Richmond’s greatest Indigenous player, Maurice Rioli, is one of four new Tiger life members.
Rioli, who passed away on Christmas Day in 2010, aged 53, was honoured tonight with Tigerland life membership at the Club’s 2018 Annual General Meeting.
The Tigers’ longest-serving president, George Bennett, along with two star players from the Club’s formative years, Jimmy Parker and Bill Mahoney, were the other life-member recipients.
Maurice Rioli had a mighty impact in just six seasons of VFL football with Richmond.
The Tigers won a hotly-contested race to snare the prized signature of Rioli, who had been a star with West Australian club South Fremantle after making the trek to Perth from his Melville Island home.
Rioli would go on to play 118 games for Richmond from 1982-87 and kick 80 goals. He won the Jack Dyer Medal in his first two years at Punt Road (1982-83), was awarded the Norm Smith Medal for being best afield in the Tigers’ 1982 Grand Final loss to Carlton (the first player in a losing side to do so), and finished runner-up in the 1983 Brownlow Medal.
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Throughout his time at Tigerland, Rioli dazzled teammates, fans and opponents alike with sublime skills that gained him a towering reputation as a football genius.
Former Richmond champion rover and current Club Relationship Manager, Dale Weightman, a teammate of Rioli’s throughout the 1980s, was constantly in awe of the brilliant, left-foot midfielder’s on-field deeds . . .
“Maurice just did things that you marvelled at, and no-one could lay a hand on him . . . He was so good in heavy traffic out on the field. It was just boom, boom, boom and next second he’d be gone, and opponents would be left floundering,” Weightman said.
“So many times I saw blokes who thought they had him covered, and he’d just slide around them sideways and then slot the ball down the throat of one of our forwards. It was just brilliant to watch. He was a magic player . . .
“You knew when Maurice was around the ball that you had a chance, whether it was a one-on-one situation, one-on-two, one-on-three, even one-on-four . . . As long as Maurice was the one, you always had a chance because he just had that ability to be able to beat opponents.”
Jimmy Parker played more than 170 VFA games for Richmond in a distinguished career from 1891-1900.
Sadly, Parker died in a workplace accident at just 38 years of age.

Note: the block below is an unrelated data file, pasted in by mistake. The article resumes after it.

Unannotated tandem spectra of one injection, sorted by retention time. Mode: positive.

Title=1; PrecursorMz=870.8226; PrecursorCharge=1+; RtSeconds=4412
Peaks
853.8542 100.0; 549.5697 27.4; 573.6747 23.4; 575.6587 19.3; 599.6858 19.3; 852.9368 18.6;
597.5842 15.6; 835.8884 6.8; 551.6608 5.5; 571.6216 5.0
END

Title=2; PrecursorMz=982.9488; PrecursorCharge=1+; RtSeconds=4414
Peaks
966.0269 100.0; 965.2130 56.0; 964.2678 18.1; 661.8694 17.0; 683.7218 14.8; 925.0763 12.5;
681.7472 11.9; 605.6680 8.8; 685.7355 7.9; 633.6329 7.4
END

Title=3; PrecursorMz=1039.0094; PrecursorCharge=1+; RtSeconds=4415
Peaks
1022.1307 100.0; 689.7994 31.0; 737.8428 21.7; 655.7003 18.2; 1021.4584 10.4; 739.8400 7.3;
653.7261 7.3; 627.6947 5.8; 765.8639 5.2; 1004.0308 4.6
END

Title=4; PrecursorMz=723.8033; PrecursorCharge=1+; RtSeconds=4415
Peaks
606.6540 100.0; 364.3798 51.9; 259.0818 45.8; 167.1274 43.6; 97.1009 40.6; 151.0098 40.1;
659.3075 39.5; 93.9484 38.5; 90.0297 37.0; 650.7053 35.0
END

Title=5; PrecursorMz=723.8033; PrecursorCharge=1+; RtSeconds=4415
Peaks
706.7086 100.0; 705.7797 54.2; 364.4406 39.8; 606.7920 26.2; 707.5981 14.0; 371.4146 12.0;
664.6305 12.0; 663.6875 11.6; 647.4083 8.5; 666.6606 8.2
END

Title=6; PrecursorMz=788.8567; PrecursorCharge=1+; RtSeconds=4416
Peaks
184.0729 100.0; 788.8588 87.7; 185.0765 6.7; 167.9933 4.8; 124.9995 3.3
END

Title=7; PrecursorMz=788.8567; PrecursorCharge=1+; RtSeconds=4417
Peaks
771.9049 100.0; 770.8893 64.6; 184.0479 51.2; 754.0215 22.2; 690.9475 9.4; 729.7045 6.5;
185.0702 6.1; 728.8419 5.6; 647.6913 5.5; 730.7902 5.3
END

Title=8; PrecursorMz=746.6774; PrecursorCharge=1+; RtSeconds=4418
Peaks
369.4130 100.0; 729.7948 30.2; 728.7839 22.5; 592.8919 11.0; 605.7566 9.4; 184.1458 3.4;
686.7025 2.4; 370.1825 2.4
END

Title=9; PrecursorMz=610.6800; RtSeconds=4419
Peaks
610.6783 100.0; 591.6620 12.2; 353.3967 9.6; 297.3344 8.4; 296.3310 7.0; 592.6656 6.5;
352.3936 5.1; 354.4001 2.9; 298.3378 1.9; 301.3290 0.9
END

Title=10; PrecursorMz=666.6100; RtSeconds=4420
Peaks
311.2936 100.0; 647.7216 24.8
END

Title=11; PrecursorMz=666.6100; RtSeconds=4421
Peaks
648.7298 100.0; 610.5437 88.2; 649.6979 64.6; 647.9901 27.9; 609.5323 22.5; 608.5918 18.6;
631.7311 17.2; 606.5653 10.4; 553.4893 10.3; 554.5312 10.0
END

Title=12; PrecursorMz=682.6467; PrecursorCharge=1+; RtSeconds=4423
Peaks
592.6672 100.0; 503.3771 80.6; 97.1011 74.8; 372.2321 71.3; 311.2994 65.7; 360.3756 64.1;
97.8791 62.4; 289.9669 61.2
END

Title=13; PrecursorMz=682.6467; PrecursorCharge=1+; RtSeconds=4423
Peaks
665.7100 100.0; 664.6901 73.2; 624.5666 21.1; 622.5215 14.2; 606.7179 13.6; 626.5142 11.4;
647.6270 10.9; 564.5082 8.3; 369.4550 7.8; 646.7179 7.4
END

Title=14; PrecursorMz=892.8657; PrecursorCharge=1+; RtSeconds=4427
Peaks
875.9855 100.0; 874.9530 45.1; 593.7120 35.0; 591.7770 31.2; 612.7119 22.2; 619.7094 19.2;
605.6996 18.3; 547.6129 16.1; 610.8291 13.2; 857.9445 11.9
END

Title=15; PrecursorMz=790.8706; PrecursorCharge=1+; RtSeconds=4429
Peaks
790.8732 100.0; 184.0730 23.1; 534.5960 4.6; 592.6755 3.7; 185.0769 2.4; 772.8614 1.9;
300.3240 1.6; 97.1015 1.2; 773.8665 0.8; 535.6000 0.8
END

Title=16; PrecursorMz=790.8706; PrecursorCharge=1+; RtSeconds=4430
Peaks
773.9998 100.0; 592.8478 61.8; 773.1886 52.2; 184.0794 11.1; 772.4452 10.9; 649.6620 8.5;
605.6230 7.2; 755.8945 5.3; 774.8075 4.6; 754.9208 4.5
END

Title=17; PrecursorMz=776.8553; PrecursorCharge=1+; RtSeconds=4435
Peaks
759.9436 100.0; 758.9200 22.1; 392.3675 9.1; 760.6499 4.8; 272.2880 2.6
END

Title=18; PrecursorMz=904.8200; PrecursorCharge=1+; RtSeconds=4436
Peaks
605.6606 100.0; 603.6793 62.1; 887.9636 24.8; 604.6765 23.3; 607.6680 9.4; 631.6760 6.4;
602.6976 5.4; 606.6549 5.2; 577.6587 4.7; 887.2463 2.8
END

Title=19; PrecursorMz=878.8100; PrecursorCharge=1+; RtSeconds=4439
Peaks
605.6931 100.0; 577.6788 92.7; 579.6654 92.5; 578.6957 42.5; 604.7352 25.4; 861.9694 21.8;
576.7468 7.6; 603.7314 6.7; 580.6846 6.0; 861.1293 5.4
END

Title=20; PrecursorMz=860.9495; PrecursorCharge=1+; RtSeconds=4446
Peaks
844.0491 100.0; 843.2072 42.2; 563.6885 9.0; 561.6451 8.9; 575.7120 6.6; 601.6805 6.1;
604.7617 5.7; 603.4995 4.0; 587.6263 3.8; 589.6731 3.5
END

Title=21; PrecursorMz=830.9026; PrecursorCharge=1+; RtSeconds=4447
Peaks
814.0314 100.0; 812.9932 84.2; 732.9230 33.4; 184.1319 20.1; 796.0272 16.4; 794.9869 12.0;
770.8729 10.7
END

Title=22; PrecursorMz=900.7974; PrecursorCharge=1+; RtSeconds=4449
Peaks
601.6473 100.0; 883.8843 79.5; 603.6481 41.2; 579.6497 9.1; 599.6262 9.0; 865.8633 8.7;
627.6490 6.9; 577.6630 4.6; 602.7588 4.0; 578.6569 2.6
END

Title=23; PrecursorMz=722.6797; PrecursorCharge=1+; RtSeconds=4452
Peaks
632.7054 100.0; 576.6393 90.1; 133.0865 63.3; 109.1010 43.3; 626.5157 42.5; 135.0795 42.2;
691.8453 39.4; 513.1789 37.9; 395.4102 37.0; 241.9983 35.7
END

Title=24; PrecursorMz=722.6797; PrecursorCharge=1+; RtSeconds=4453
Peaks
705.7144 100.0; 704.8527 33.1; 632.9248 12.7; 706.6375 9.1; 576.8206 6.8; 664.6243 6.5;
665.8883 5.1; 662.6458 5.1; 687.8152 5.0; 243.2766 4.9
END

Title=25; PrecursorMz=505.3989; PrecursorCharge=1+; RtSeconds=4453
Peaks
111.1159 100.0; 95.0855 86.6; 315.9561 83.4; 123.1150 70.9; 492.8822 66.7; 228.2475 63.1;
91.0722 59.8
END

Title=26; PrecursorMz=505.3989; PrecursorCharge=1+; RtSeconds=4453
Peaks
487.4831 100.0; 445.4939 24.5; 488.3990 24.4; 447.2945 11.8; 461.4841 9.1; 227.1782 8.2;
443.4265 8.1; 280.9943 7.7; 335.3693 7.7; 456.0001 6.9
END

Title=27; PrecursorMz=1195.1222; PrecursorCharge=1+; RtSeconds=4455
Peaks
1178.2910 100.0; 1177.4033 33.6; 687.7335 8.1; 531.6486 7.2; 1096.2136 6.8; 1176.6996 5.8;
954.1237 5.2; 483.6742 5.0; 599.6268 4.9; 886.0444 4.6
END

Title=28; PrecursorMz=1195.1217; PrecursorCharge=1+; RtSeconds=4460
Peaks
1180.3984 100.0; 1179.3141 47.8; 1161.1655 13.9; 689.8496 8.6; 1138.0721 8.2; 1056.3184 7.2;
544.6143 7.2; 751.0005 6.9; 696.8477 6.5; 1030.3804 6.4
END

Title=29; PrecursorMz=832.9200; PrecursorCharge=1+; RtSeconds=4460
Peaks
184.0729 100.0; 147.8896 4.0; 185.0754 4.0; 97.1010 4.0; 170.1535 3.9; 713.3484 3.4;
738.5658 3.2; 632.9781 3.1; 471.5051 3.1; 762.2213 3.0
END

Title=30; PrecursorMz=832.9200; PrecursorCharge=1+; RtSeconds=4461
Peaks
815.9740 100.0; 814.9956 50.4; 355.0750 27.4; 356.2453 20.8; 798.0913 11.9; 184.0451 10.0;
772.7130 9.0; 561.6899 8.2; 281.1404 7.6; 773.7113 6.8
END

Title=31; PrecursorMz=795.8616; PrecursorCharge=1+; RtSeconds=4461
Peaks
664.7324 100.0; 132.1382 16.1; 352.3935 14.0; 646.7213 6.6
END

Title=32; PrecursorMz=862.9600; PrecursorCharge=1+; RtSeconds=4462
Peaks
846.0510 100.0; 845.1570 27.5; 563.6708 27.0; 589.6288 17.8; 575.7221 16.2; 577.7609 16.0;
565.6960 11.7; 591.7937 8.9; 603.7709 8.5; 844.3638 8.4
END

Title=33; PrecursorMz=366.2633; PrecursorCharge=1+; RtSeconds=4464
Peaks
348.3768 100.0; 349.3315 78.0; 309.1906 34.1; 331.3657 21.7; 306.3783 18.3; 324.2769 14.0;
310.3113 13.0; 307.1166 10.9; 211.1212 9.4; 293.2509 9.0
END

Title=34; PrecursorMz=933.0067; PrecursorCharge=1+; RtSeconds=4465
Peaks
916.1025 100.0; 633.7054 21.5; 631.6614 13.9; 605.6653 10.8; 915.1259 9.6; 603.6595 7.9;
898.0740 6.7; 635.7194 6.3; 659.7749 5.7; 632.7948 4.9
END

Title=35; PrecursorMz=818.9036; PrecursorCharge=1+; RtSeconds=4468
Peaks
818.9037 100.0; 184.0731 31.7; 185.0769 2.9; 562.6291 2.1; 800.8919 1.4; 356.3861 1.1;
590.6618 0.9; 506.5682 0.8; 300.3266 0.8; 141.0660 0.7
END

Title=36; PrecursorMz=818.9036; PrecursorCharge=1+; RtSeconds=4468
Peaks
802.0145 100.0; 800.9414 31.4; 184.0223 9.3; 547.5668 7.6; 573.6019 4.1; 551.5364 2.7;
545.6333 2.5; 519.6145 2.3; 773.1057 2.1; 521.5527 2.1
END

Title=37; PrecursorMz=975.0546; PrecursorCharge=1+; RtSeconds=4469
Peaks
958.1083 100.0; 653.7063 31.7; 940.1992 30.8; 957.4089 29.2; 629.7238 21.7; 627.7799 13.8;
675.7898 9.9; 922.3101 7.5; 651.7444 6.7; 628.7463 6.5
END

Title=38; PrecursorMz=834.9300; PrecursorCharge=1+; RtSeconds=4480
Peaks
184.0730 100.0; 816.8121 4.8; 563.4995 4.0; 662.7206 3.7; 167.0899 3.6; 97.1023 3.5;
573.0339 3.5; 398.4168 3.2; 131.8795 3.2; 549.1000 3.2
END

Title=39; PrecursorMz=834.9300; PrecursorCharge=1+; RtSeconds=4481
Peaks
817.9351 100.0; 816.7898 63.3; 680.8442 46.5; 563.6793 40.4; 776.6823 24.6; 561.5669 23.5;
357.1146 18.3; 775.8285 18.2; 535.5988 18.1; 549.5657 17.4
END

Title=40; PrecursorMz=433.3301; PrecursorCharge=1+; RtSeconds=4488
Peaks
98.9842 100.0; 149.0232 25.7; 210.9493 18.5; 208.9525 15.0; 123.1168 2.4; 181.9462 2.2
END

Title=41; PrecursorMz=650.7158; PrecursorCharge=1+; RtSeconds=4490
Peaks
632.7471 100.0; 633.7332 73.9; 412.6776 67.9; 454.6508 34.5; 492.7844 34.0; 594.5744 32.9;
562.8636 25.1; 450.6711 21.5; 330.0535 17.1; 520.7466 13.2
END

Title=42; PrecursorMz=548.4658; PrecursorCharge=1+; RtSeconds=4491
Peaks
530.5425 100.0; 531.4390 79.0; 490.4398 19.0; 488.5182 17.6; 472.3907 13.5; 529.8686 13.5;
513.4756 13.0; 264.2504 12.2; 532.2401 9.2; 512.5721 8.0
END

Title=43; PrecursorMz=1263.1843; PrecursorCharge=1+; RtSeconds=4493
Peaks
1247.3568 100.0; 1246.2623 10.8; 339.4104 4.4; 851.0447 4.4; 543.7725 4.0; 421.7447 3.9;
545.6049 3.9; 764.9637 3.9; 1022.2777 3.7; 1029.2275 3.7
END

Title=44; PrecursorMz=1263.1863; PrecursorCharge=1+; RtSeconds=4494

The following obituary highlighted his excellent on-field value to the Tigers . . .
“He was a prominent member of the Richmond Football Club and was a remarkably fine follower. In fact, for a long time, he was regarded as practically the backbone of the team.”
Bill Mahoney, a classy rover, played 139 games for Richmond at both VFA and VFL level, from 1906–1911, 1913-1915, and then in 1920.
Tigers Hall of Fame member, Hughie James, provided a glowing assessment of Mahoney’s playing ability in ‘The Herald’ newspaper in 1920.
James, a champion ruckman, declared unhesitatingly that the best rover he had ever hit the ball to was Mahoney, who he said “had developed to an exceptional degree the sense of anticipating the passing of the ball from the ruck, and was always ready to take it, whether it was hit out by his own or the opposing ruck”.
George Bennett’s record term as Richmond’s president term spanned 21 years, from 1887 until his death in office on September 8, 1908.
During his tenure, the Club won the 1902 and 1905 VFA premierships and was admitted into the VFL competition in 1908.
The Club’s obituary for Bennett sums up how highly regarded he was . . .
“By the sad death of our kind-hearted president, the club has lost one of the best friends it has ever possessed. Mr Bennett at all times took a very great interest in the welfare of the club. He was a staunch and sincere friend, ready and willing at all times to lend a helping hand to the needy, as well as to sport. Your executive and players will never forget the many pleasant evenings spent at ‘Stonehenge’. Not our club alone, but all Richmond have lost a noble-hearted, generous citizen.”
Bennett also served a term as the Mayor of Richmond and a bust of him stands outside the Richmond Police Station in Bridge Road.